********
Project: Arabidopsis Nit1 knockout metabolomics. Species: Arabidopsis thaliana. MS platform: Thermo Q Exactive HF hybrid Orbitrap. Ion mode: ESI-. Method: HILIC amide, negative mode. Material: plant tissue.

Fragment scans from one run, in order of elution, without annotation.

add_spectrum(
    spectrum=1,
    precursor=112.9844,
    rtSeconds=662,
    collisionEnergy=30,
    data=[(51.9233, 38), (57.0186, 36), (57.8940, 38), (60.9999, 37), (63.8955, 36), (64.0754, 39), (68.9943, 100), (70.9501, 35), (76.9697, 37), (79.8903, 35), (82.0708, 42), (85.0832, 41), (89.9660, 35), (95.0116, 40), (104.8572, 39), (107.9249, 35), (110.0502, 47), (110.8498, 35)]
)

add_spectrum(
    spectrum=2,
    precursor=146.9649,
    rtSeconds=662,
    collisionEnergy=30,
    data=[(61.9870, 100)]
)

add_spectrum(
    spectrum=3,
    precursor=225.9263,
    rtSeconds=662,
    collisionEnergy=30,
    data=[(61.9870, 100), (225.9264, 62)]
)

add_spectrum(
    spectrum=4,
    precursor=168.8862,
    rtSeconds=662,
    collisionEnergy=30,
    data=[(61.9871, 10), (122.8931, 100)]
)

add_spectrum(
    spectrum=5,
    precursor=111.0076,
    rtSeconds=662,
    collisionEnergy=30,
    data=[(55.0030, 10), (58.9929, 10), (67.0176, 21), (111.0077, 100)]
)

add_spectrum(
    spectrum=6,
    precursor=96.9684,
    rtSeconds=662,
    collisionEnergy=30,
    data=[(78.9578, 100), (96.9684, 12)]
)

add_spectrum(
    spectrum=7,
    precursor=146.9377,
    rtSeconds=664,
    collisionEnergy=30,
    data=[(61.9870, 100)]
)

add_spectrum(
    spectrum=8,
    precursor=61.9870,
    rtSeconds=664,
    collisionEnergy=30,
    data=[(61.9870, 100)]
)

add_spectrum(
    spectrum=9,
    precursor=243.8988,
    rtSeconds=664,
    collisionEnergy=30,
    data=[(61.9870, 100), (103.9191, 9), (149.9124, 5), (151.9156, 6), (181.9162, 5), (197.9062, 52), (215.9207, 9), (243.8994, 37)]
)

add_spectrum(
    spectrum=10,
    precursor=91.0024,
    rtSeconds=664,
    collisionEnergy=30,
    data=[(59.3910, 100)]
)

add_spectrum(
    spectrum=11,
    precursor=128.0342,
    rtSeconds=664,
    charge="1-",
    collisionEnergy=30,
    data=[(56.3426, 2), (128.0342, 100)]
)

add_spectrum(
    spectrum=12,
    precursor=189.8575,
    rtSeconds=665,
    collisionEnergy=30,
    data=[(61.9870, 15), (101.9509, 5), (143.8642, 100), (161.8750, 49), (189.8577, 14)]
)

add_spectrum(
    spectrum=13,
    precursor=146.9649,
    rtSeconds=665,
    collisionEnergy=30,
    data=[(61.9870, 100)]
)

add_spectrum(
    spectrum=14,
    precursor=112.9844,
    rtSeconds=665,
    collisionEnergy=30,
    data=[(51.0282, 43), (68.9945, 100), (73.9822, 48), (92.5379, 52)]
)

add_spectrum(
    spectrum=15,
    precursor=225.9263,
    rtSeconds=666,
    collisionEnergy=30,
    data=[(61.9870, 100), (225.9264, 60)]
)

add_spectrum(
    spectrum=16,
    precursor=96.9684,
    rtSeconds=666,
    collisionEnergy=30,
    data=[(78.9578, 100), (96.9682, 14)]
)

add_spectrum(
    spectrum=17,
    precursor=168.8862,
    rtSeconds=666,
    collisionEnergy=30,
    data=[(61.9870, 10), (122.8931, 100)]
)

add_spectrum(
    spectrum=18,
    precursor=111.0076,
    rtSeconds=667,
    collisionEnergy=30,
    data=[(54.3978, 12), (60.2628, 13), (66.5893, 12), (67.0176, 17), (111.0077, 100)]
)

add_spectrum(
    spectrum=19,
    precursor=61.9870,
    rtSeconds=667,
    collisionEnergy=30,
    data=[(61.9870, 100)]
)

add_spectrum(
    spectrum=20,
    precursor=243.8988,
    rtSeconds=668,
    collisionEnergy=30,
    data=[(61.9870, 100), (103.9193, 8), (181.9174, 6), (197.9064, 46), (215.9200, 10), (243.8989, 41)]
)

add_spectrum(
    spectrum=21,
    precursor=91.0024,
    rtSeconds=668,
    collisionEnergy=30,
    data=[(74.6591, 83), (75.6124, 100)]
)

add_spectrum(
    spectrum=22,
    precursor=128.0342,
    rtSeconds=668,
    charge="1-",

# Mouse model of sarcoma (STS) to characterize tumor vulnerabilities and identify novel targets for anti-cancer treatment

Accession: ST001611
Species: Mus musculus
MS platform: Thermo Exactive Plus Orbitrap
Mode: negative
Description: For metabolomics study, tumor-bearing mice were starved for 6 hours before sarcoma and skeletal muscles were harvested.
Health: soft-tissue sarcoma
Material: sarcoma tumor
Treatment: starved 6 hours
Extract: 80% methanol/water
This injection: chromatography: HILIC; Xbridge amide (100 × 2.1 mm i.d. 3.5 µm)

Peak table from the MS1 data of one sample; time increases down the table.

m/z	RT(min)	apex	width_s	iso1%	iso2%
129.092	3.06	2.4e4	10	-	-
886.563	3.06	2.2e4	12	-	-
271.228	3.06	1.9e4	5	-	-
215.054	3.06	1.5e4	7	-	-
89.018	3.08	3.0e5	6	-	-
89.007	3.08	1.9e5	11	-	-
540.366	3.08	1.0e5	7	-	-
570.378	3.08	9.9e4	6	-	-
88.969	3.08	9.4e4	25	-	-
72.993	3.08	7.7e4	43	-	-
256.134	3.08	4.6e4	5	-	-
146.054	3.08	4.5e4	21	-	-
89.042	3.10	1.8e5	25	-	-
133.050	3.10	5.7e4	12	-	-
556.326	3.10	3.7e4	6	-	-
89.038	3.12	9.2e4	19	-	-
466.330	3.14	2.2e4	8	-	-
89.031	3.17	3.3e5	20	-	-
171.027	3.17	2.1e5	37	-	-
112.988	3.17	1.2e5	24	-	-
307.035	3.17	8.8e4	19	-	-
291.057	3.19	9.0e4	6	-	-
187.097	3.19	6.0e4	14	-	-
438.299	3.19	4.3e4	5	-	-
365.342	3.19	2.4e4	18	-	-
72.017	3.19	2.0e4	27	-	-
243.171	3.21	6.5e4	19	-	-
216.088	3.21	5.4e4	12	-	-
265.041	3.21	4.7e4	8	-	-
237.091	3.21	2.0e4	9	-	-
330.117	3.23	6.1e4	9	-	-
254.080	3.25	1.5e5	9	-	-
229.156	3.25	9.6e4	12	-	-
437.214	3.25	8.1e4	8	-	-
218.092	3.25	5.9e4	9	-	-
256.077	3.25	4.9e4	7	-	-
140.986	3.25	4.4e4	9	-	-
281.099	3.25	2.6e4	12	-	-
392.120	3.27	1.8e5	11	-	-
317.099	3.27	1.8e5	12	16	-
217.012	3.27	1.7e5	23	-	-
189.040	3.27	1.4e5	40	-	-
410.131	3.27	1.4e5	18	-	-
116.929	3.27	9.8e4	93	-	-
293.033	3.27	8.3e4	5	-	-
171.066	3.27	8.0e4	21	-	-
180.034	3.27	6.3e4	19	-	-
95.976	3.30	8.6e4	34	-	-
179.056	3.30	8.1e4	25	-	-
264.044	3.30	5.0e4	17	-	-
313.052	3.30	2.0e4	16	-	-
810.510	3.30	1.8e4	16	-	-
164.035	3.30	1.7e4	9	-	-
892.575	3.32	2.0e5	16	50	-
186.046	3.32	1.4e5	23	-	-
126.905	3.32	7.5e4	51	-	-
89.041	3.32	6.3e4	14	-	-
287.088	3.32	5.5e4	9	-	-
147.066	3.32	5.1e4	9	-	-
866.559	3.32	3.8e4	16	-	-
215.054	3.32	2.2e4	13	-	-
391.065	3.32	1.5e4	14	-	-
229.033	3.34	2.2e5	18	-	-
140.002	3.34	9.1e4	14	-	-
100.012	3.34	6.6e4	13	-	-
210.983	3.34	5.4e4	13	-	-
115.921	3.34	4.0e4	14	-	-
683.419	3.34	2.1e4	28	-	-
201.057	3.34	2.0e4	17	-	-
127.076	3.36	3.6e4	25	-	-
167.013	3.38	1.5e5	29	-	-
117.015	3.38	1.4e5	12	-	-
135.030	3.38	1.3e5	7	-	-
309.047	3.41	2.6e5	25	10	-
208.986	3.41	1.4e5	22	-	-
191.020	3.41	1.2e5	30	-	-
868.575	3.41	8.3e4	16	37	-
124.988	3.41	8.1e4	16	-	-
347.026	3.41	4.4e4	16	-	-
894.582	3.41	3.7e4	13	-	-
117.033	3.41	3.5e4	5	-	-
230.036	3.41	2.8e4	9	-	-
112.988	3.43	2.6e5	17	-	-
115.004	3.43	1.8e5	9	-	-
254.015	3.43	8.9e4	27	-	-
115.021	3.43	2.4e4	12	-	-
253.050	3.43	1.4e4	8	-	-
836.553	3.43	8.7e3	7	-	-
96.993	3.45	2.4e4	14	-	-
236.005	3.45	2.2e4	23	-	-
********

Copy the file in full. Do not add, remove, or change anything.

Project: Arabidopsis Nit1 knockout metabolomics. Species: Arabidopsis thaliana. MS platform: Thermo Q Exactive HF hybrid Orbitrap. Ion mode: ESI-. Method: HILIC amide, negative mode. Material: plant tissue.

Fragment scans from one run, in order of elution, without annotation.

add_spectrum(
    spectrum=1,
    precursor=112.9844,
    rtSeconds=662,
    collisionEnergy=30,
    data=[(51.9233, 38), (57.0186, 36), (57.8940, 38), (60.9999, 37), (63.8955, 36), (64.0754, 39), (68.9943, 100), (70.9501, 35), (76.9697, 37), (79.8903, 35), (82.0708, 42), (85.0832, 41), (89.9660, 35), (95.0116, 40), (104.8572, 39), (107.9249, 35), (110.0502, 47), (110.8498, 35)]
)

add_spectrum(
    spectrum=2,
    precursor=146.9649,
    rtSeconds=662,
    collisionEnergy=30,
    data=[(61.9870, 100)]
)

add_spectrum(
    spectrum=3,
    precursor=225.9263,
    rtSeconds=662,
    collisionEnergy=30,
    data=[(61.9870, 100), (225.9264, 62)]
)

add_spectrum(
    spectrum=4,
    precursor=168.8862,
    rtSeconds=662,
    collisionEnergy=30,
    data=[(61.9871, 10), (122.8931, 100)]
)

add_spectrum(
    spectrum=5,
    precursor=111.0076,
    rtSeconds=662,
    collisionEnergy=30,
    data=[(55.0030, 10), (58.9929, 10), (67.0176, 21), (111.0077, 100)]
)

add_spectrum(
    spectrum=6,
    precursor=96.9684,
    rtSeconds=662,
    collisionEnergy=30,
    data=[(78.9578, 100), (96.9684, 12)]
)

add_spectrum(
    spectrum=7,
    precursor=146.9377,
    rtSeconds=664,
    collisionEnergy=30,
    data=[(61.9870, 100)]
)

add_spectrum(
    spectrum=8,
    precursor=61.9870,
    rtSeconds=664,
    collisionEnergy=30,
    data=[(61.9870, 100)]
)

add_spectrum(
    spectrum=9,
    precursor=243.8988,
    rtSeconds=664,
    collisionEnergy=30,
    data=[(61.9870, 100), (103.9191, 9), (149.9124, 5), (151.9156, 6), (181.9162, 5), (197.9062, 52), (215.9207, 9), (243.8994, 37)]
)

add_spectrum(
    spectrum=10,
    precursor=91.0024,
    rtSeconds=664,
    collisionEnergy=30,
    data=[(59.3910, 100)]
)

add_spectrum(
    spectrum=11,
    precursor=128.0342,
    rtSeconds=664,
    charge="1-",
    collisionEnergy=30,
    data=[(56.3426, 2), (128.0342, 100)]
)

add_spectrum(
    spectrum=12,
    precursor=189.8575,
    rtSeconds=665,
    collisionEnergy=30,
    data=[(61.9870, 15), (101.9509, 5), (143.8642, 100), (161.8750, 49), (189.8577, 14)]
)

add_spectrum(
    spectrum=13,
    precursor=146.9649,
    rtSeconds=665,
    collisionEnergy=30,
    data=[(61.9870, 100)]
)

add_spectrum(
    spectrum=14,
    precursor=112.9844,
    rtSeconds=665,
    collisionEnergy=30,
    data=[(51.0282, 43), (68.9945, 100), (73.9822, 48), (92.5379, 52)]
)

add_spectrum(
    spectrum=15,
    precursor=225.9263,
    rtSeconds=666,
    collisionEnergy=30,
    data=[(61.9870, 100), (225.9264, 60)]
)

add_spectrum(
    spectrum=16,
    precursor=96.9684,
    rtSeconds=666,
    collisionEnergy=30,
    data=[(78.9578, 100), (96.9682, 14)]
)

add_spectrum(
    spectrum=17,
    precursor=168.8862,
    rtSeconds=666,
    collisionEnergy=30,
    data=[(61.9870, 10), (122.8931, 100)]
)

add_spectrum(
    spectrum=18,
    precursor=111.0076,
    rtSeconds=667,
    collisionEnergy=30,
    data=[(54.3978, 12), (60.2628, 13), (66.5893, 12), (67.0176, 17), (111.0077, 100)]
)

add_spectrum(
    spectrum=19,
    precursor=61.9870,
    rtSeconds=667,
    collisionEnergy=30,
    data=[(61.9870, 100)]
)

add_spectrum(
    spectrum=20,
    precursor=243.8988,
    rtSeconds=668,
    collisionEnergy=30,
    data=[(61.9870, 100), (103.9193, 8), (181.9174, 6), (197.9064, 46), (215.9200, 10), (243.8989, 41)]
)

add_spectrum(
    spectrum=21,
    precursor=91.0024,
    rtSeconds=668,
    collisionEnergy=30,
    data=[(74.6591, 83), (75.6124, 100)]
)

add_spectrum(
    spectrum=22,
    precursor=128.0342,
    rtSeconds=668,
    charge="1-",

# Mouse model of sarcoma (STS) to characterize tumor vulnerabilities and identify novel targets for anti-cancer treatment

Accession: ST001611
Species: Mus musculus
MS platform: Thermo Exactive Plus Orbitrap
Mode: negative
Description: For metabolomics study, tumor-bearing mice were starved for 6 hours before sarcoma and skeletal muscles were harvested.
Health: soft-tissue sarcoma
Material: sarcoma tumor
Treatment: starved 6 hours
Extract: 80% methanol/water
This injection: chromatography: HILIC; Xbridge amide (100 × 2.1 mm i.d. 3.5 µm)

Peak table from the MS1 data of one sample; time increases down the table.

m/z	RT(min)	apex	width_s	iso1%	iso2%
129.092	3.06	2.4e4	10	-	-
886.563	3.06	2.2e4	12	-	-
271.228	3.06	1.9e4	5	-	-
215.054	3.06	1.5e4	7	-	-
89.018	3.08	3.0e5	6	-	-
89.007	3.08	1.9e5	11	-	-
540.366	3.08	1.0e5	7	-	-
570.378	3.08	9.9e4	6	-	-
88.969	3.08	9.4e4	25	-	-
72.993	3.08	7.7e4	43	-	-
256.134	3.08	4.6e4	5	-	-
146.054	3.08	4.5e4	21	-	-
89.042	3.10	1.8e5	25	-	-
133.050	3.10	5.7e4	12	-	-
556.326	3.10	3.7e4	6	-	-
89.038	3.12	9.2e4	19	-	-
466.330	3.14	2.2e4	8	-	-
89.031	3.17	3.3e5	20	-	-
171.027	3.17	2.1e5	37	-	-
112.988	3.17	1.2e5	24	-	-
307.035	3.17	8.8e4	19	-	-
291.057	3.19	9.0e4	6	-	-
187.097	3.19	6.0e4	14	-	-
438.299	3.19	4.3e4	5	-	-
365.342	3.19	2.4e4	18	-	-
72.017	3.19	2.0e4	27	-	-
243.171	3.21	6.5e4	19	-	-
216.088	3.21	5.4e4	12	-	-
265.041	3.21	4.7e4	8	-	-
237.091	3.21	2.0e4	9	-	-
330.117	3.23	6.1e4	9	-	-
254.080	3.25	1.5e5	9	-	-
229.156	3.25	9.6e4	12	-	-
437.214	3.25	8.1e4	8	-	-
218.092	3.25	5.9e4	9	-	-
256.077	3.25	4.9e4	7	-	-
140.986	3.25	4.4e4	9	-	-
281.099	3.25	2.6e4	12	-	-
392.120	3.27	1.8e5	11	-	-
317.099	3.27	1.8e5	12	16	-
217.012	3.27	1.7e5	23	-	-
189.040	3.27	1.4e5	40	-	-
410.131	3.27	1.4e5	18	-	-
116.929	3.27	9.8e4	93	-	-
293.033	3.27	8.3e4	5	-	-
171.066	3.27	8.0e4	21	-	-
180.034	3.27	6.3e4	19	-	-
95.976	3.30	8.6e4	34	-	-
179.056	3.30	8.1e4	25	-	-
264.044	3.30	5.0e4	17	-	-
313.052	3.30	2.0e4	16	-	-
810.510	3.30	1.8e4	16	-	-
164.035	3.30	1.7e4	9	-	-
892.575	3.32	2.0e5	16	50	-
186.046	3.32	1.4e5	23	-	-
126.905	3.32	7.5e4	51	-	-
89.041	3.32	6.3e4	14	-	-
287.088	3.32	5.5e4	9	-	-
147.066	3.32	5.1e4	9	-	-
866.559	3.32	3.8e4	16	-	-
215.054	3.32	2.2e4	13	-	-
391.065	3.32	1.5e4	14	-	-
229.033	3.34	2.2e5	18	-	-
140.002	3.34	9.1e4	14	-	-
100.012	3.34	6.6e4	13	-	-
210.983	3.34	5.4e4	13	-	-
115.921	3.34	4.0e4	14	-	-
683.419	3.34	2.1e4	28	-	-
201.057	3.34	2.0e4	17	-	-
127.076	3.36	3.6e4	25	-	-
167.013	3.38	1.5e5	29	-	-
117.015	3.38	1.4e5	12	-	-
135.030	3.38	1.3e5	7	-	-
309.047	3.41	2.6e5	25	10	-
208.986	3.41	1.4e5	22	-	-
191.020	3.41	1.2e5	30	-	-
868.575	3.41	8.3e4	16	37	-
124.988	3.41	8.1e4	16	-	-
347.026	3.41	4.4e4	16	-	-
894.582	3.41	3.7e4	13	-	-
117.033	3.41	3.5e4	5	-	-
230.036	3.41	2.8e4	9	-	-
112.988	3.43	2.6e5	17	-	-
115.004	3.43	1.8e5	9	-	-
254.015	3.43	8.9e4	27	-	-
115.021	3.43	2.4e4	12	-	-
253.050	3.43	1.4e4	8	-	-
836.553	3.43	8.7e3	7	-	-
96.993	3.45	2.4e4	14	-	-
236.005	3.45	2.2e4	23	-	-